Ntando is back with a big bang

Picture credit: Instagram.
Picture credit: Instagram.

Soul music singer Ntando Bangani, like US counterpart Maxwell, says it takes time to make beautiful music.

After four years, he has finally released his latest work, Mayibuye. He says the seventh studio album was the hardest.

"I have been away for a long time and the industry is packed with competition," he says.

"Before I started with the album, I had to rechannel and thankfully I can say I found myself again."

He credits Robbie Malinga for giving him the best advice.

"When I took some time off, we actually sat and he gave me some great advice. I was upset that the music I was making wasn't getting out there.

"He gave me the best advice, to go back and study the first two Ntando albums and take something from there.

"And I did. The music industry is very tough; it's not all about the glitz and glam. One day you're at the top and the next you're not.

"It's all about consistency and staying at the top, and I guess that was the most difficult or biggest challenge I had to deal with. "When I wasn't where I'd hoped I'd be, I had to take a step back and try to understand why I wasn't achieving what I hoped I would."

The album, which also features Vusi Nova, has 15 tracks.

He describes it as his best work of love and everything African, and says it's more or less the same sound that (his music) fans are accustomed to.

Ntando, who first came onto the scene in 2006 with Kwantu, says he has been singing for as long as he can remember.

His father is a pastor, who he acknowledges for making him sing in church, as well as at home while growing up.

"At home we had a choir and we sang a lot as a family. I figured singing is for everyone," Ntando said.

But he wasn't confident that he could make a career out of it.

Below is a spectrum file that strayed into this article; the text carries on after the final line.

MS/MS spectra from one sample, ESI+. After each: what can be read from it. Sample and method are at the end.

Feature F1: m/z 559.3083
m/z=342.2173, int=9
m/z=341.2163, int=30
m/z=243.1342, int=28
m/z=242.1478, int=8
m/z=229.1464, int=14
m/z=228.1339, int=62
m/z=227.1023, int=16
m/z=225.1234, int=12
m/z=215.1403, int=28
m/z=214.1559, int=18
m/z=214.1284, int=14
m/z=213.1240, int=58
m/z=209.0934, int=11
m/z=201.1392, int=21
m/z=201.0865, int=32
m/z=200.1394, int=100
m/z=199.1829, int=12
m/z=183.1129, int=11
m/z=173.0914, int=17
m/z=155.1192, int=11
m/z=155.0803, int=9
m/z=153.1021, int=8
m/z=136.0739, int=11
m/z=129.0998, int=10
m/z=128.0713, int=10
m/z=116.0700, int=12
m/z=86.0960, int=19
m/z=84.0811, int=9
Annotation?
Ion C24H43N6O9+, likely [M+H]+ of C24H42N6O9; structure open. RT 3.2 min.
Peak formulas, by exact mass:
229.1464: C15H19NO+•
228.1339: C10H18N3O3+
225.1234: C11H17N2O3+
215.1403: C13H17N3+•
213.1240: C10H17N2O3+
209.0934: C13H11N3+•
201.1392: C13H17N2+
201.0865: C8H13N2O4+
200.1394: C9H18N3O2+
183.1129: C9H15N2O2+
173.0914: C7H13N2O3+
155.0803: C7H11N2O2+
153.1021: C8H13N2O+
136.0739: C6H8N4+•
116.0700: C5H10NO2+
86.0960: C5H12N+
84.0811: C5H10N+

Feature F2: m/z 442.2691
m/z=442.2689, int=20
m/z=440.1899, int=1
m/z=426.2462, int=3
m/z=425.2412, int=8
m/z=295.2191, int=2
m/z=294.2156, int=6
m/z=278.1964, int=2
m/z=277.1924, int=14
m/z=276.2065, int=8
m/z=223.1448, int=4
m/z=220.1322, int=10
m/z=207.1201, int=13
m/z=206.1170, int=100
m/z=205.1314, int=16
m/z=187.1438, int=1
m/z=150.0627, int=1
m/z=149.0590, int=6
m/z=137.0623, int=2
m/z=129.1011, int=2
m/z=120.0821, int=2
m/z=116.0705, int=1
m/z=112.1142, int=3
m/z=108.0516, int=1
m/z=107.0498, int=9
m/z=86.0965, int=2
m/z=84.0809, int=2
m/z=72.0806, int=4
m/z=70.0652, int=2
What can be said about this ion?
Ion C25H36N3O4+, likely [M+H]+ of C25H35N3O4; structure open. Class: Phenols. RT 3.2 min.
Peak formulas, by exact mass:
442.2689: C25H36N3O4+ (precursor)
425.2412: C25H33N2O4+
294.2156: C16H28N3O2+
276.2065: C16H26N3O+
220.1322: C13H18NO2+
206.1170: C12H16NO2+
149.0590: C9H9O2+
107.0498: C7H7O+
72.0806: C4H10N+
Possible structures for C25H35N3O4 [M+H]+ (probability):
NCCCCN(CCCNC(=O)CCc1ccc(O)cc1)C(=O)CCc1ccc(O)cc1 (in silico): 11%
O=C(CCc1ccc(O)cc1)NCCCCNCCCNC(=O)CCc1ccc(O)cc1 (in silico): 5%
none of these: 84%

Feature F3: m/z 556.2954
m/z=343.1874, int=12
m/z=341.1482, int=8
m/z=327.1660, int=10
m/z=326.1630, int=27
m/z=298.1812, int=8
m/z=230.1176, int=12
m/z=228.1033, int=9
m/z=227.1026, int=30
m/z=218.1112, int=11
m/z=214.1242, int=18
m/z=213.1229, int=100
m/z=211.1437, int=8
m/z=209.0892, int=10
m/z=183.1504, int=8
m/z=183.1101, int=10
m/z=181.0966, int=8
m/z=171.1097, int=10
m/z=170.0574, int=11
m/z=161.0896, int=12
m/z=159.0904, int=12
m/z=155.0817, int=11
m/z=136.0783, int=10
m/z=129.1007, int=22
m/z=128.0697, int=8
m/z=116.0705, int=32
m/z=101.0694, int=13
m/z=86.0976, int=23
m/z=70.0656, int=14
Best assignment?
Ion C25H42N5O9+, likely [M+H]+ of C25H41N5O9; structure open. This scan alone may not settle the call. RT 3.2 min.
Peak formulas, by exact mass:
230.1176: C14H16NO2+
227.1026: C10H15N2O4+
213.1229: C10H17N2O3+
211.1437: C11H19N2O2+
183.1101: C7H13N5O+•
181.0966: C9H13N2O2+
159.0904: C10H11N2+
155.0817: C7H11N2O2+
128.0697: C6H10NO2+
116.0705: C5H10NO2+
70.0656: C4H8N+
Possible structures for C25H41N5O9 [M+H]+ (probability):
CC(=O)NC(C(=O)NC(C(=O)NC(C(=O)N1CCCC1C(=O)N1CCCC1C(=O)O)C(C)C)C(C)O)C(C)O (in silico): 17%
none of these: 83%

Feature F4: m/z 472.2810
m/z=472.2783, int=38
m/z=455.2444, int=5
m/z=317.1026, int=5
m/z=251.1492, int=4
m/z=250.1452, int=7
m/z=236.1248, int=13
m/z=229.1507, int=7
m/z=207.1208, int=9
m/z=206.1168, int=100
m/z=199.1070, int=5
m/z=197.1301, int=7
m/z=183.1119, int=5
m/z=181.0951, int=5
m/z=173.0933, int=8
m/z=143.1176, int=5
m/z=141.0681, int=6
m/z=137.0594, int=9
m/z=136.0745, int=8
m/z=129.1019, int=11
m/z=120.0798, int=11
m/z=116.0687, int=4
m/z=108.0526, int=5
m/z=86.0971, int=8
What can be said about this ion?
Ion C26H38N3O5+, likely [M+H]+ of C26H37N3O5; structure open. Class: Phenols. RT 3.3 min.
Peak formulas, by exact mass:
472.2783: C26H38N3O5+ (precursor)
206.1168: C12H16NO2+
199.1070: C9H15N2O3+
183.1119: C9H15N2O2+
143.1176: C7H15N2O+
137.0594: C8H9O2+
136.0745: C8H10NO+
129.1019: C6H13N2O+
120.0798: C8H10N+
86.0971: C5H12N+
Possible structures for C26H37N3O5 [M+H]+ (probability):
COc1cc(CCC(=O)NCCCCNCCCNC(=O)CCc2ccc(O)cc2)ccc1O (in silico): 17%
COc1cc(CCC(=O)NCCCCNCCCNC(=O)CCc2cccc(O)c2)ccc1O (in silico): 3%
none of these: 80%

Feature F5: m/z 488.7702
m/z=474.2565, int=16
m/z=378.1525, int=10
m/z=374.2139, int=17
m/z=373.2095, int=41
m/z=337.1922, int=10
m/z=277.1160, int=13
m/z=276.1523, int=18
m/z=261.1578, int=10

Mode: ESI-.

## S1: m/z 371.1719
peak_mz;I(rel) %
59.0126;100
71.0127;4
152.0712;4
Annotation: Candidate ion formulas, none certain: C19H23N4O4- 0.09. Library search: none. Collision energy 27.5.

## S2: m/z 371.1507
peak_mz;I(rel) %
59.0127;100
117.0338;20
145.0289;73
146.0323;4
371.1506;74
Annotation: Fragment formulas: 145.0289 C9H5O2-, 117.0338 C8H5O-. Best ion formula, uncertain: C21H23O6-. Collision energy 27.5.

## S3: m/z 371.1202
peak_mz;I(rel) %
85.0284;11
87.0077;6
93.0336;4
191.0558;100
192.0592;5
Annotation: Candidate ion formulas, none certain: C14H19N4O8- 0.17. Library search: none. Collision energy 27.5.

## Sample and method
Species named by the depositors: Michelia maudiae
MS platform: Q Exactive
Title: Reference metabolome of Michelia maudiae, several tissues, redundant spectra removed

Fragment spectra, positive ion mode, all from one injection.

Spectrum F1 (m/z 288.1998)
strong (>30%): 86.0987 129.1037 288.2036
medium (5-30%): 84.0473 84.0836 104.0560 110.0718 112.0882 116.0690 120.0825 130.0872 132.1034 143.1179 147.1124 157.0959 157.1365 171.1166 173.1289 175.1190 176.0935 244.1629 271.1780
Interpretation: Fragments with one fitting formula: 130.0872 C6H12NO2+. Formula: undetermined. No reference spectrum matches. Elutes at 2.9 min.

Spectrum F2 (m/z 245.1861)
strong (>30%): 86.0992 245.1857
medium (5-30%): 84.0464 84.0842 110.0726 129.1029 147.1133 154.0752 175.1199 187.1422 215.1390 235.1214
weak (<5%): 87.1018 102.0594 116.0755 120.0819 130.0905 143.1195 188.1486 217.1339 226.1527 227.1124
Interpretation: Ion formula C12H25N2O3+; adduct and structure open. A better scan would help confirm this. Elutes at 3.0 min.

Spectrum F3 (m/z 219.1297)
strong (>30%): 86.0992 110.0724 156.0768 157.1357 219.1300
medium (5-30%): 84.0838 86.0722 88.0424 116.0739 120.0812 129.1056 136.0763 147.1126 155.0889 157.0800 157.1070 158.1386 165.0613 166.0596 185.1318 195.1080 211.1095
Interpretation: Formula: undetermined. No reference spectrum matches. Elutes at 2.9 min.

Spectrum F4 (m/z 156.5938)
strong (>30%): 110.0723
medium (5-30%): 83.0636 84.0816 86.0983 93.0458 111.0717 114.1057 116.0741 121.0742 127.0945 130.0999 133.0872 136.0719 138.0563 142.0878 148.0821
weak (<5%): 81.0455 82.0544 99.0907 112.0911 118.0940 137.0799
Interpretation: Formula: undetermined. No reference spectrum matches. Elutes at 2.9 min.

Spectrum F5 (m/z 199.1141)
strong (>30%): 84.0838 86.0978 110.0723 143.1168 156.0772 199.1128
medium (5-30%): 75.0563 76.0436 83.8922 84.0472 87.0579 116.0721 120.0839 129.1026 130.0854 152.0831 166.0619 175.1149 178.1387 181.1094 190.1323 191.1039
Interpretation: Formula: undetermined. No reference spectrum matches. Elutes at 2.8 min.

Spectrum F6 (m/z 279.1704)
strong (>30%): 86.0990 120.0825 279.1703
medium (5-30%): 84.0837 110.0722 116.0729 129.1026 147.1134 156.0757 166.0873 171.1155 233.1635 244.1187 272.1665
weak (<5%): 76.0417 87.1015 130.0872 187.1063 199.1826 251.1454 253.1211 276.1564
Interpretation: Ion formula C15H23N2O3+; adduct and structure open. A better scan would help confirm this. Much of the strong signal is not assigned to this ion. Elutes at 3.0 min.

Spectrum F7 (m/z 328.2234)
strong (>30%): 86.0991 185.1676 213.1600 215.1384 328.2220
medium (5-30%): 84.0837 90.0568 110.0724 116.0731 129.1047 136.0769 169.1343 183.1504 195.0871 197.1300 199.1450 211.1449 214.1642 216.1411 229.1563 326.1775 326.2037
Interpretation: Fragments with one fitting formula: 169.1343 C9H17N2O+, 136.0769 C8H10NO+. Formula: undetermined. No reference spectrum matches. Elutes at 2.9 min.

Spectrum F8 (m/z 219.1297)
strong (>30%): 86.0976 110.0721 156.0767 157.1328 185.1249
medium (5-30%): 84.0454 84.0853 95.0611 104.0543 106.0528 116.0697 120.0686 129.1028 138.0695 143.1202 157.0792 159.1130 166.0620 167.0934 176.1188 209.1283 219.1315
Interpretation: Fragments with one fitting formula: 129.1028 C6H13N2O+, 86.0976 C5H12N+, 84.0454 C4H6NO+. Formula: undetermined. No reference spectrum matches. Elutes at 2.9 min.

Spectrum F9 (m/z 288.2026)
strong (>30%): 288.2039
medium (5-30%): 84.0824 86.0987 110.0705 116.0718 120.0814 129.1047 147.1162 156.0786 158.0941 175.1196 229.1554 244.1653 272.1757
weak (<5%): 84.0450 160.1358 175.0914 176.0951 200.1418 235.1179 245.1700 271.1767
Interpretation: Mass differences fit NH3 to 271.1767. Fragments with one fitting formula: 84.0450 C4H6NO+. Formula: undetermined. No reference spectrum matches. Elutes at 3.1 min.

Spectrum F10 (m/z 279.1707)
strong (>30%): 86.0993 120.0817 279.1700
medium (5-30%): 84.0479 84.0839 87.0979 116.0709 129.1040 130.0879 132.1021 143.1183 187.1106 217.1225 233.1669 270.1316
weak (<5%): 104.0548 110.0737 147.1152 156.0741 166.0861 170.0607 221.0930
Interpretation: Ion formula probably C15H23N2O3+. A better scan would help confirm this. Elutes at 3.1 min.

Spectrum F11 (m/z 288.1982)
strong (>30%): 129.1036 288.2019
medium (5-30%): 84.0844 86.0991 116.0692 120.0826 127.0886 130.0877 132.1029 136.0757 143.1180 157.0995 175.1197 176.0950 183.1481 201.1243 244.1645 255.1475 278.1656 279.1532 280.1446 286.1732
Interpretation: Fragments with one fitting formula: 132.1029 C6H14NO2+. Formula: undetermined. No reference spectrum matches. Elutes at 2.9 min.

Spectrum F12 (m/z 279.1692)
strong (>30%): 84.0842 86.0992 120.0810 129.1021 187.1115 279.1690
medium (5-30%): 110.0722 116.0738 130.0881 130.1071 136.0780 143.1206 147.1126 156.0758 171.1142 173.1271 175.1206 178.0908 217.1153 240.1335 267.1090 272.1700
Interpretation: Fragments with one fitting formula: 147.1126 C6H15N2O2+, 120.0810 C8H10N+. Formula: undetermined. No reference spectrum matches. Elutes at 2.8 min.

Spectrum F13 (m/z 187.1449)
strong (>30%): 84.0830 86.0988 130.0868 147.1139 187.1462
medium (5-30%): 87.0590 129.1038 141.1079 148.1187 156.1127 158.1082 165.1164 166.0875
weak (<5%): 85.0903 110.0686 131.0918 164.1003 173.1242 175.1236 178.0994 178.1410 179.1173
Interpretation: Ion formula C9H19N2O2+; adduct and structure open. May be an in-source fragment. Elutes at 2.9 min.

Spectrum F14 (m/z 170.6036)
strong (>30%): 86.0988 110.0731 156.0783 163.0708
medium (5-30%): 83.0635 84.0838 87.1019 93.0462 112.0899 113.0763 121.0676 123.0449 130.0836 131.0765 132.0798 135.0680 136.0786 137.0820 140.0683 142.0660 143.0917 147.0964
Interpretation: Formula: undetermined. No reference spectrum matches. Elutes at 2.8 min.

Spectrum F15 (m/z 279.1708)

He noticed that he had a talent when he once heard his cousin singing. "It was a flop", says the afro-pop singer.

When he was in Grade 9 he started going to the studio and rewriting the lyrics to some of his favourite songs.

"From then I noticed there was a pattern in writing lyrics. Then I started writing my own songs," he says.

After finishing school Ntando enrolled at the Manu Technical College in Dobsonville, Soweto, and studied the piano. At the time he was already friends Nhlanhla Nciza.

He said his music career began when Nciza asked him to help her finish a song she was writing that would feature the late Brown Dash.

Ntando also accompanied Nciza to studio when she went to record the song.

"Her bosses were impressed with what we did and asked me to write a song for Brown Dash that I would also be part of," said Ntando.

He wrote Mgezeni in 2002, which he sang with Dash and says this is the track that launched his music career. TS records signed him in 2005 and, a year later, he released his debut album Kwantu.

But many remember him for Imvelaphi, his second album, which garnered several awards, including Song of the Year at both the South African Music Awards and Metro FM Awards, for the track Dali Wam. His advice to newbies: "Make sure that you are staying true to who you are, make sure you understand what it is you want your brand to portray and that you yourself will be happy. Listen to your voice, man."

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